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Waves In The Bacterial World Can Be Deadly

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Waves at the beach are relaxing. Waves at a baseball game are fun. Waves in the bacterial world are deadly. This is according to a study offered by scientists from Rice University and the University of Texas Health Science Center at Houston Medical School.

The study’s findings show one of the world’s smallest predators, the soil bacteria Myxococcus xanthus, uses a wave formula to spread, engulf and devour other bacteria.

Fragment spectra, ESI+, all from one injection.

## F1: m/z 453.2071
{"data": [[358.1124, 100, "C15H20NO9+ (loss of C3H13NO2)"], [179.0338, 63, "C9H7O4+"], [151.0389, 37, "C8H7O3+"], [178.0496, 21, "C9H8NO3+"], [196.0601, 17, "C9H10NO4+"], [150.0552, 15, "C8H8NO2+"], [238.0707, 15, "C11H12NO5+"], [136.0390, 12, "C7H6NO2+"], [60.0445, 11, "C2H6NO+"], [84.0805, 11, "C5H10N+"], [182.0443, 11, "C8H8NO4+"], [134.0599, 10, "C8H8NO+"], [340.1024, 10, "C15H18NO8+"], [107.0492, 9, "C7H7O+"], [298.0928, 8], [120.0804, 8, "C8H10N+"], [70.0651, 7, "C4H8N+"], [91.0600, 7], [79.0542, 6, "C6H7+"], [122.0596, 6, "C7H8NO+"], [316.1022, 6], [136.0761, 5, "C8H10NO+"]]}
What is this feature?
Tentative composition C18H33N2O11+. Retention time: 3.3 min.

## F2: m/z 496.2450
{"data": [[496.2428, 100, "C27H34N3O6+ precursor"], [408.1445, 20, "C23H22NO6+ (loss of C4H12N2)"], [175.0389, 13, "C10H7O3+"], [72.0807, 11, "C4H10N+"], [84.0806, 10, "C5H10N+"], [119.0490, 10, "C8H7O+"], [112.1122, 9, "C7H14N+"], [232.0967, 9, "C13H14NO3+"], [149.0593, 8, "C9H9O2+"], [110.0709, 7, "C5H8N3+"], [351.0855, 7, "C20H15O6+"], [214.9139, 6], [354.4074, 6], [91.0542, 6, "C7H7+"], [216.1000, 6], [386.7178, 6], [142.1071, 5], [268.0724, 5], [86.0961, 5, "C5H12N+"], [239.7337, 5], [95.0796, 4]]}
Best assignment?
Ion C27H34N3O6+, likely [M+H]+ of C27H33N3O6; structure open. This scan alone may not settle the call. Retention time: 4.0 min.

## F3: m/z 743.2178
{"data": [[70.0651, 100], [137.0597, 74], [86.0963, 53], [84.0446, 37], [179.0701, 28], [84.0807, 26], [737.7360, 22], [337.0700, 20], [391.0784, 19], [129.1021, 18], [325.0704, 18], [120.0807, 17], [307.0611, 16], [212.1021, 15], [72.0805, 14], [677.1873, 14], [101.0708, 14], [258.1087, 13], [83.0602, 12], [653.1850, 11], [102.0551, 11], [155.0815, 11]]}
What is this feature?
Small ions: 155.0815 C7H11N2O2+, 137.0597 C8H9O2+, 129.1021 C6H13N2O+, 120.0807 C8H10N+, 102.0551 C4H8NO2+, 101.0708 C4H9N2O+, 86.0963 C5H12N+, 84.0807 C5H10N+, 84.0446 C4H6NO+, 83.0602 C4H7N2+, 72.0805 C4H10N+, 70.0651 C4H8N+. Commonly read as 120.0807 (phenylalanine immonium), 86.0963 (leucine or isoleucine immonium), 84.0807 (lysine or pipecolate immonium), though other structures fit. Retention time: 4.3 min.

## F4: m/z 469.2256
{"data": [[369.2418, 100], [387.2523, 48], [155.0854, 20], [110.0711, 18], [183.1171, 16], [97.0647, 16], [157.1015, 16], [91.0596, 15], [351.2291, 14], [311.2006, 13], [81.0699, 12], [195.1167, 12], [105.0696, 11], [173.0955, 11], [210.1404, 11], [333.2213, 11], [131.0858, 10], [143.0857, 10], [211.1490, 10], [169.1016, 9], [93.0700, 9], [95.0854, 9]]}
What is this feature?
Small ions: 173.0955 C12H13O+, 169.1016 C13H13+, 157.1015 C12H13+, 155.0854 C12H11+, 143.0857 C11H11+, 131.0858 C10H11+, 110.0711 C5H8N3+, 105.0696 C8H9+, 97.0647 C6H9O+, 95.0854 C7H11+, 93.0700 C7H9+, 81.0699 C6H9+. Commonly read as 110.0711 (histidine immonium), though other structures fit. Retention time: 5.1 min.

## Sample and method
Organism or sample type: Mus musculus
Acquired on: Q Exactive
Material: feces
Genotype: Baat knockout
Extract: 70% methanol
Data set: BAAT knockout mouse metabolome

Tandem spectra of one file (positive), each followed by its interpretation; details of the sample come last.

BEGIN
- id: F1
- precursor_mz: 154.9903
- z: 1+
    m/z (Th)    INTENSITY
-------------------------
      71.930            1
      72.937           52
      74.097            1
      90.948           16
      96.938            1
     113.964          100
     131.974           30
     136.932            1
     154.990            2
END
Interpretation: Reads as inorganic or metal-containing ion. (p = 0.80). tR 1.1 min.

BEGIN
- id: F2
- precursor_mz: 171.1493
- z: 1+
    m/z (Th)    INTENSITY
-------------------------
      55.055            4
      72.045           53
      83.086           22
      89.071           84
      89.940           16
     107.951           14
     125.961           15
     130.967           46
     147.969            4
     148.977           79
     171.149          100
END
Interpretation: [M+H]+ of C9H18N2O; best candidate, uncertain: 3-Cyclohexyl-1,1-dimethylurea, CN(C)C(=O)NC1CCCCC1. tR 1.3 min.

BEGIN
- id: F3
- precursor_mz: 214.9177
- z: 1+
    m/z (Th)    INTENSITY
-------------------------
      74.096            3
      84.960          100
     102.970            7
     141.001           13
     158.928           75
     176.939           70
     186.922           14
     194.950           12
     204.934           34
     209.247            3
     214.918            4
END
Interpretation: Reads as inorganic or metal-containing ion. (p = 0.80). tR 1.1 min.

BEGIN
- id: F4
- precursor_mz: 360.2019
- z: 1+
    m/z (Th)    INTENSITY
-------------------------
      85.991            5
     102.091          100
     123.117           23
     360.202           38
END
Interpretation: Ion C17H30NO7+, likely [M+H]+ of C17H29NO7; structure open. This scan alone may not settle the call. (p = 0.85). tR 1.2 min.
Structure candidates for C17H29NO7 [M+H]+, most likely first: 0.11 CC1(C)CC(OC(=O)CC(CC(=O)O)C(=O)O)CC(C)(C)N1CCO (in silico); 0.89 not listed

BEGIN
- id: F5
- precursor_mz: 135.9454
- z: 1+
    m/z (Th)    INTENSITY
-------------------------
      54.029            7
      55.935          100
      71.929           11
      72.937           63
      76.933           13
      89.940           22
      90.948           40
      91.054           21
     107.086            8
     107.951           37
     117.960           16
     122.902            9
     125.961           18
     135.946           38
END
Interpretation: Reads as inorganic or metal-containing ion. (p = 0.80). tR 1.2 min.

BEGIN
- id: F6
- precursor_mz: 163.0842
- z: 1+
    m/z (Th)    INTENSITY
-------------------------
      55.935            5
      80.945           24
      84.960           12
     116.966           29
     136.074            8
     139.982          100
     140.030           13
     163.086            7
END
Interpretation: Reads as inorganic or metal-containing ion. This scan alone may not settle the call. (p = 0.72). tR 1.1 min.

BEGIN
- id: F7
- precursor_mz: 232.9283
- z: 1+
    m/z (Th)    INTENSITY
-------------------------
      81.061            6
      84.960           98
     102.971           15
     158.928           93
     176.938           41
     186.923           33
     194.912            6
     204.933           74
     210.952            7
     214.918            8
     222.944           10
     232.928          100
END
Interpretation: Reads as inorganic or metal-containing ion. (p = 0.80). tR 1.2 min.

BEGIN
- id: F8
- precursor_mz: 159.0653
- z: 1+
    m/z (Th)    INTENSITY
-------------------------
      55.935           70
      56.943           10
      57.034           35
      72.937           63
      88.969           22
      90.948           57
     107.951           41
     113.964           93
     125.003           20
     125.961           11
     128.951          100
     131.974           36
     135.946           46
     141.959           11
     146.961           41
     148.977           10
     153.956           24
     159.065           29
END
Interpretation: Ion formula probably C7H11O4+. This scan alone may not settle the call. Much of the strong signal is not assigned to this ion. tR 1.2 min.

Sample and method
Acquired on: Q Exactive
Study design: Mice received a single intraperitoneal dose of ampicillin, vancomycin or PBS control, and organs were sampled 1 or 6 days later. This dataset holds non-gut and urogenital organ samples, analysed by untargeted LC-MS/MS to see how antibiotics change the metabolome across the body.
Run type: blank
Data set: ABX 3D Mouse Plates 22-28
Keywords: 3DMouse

Featured on the cover of this month’s online issue of the journal PLOS Computational Biology, this study explains how the simple motions of individual bacteria are amplified within the larger colony, forming a millions-strong wave that moves outward, seemingly in unison.

“When the cells at the edge of the colony are moving outward, they are unlikely to encounter another Myxococcus xanthus cell, so they keep moving forward,” said lead author Oleg Igoshin, assistant professor of bioengineering at Rice. “When they are traveling the other way, back toward the rest of the colony, they are likely to encounter other cells of their kind, and when they pass beside one of these and touch, they get the signal to turn around.”
 
 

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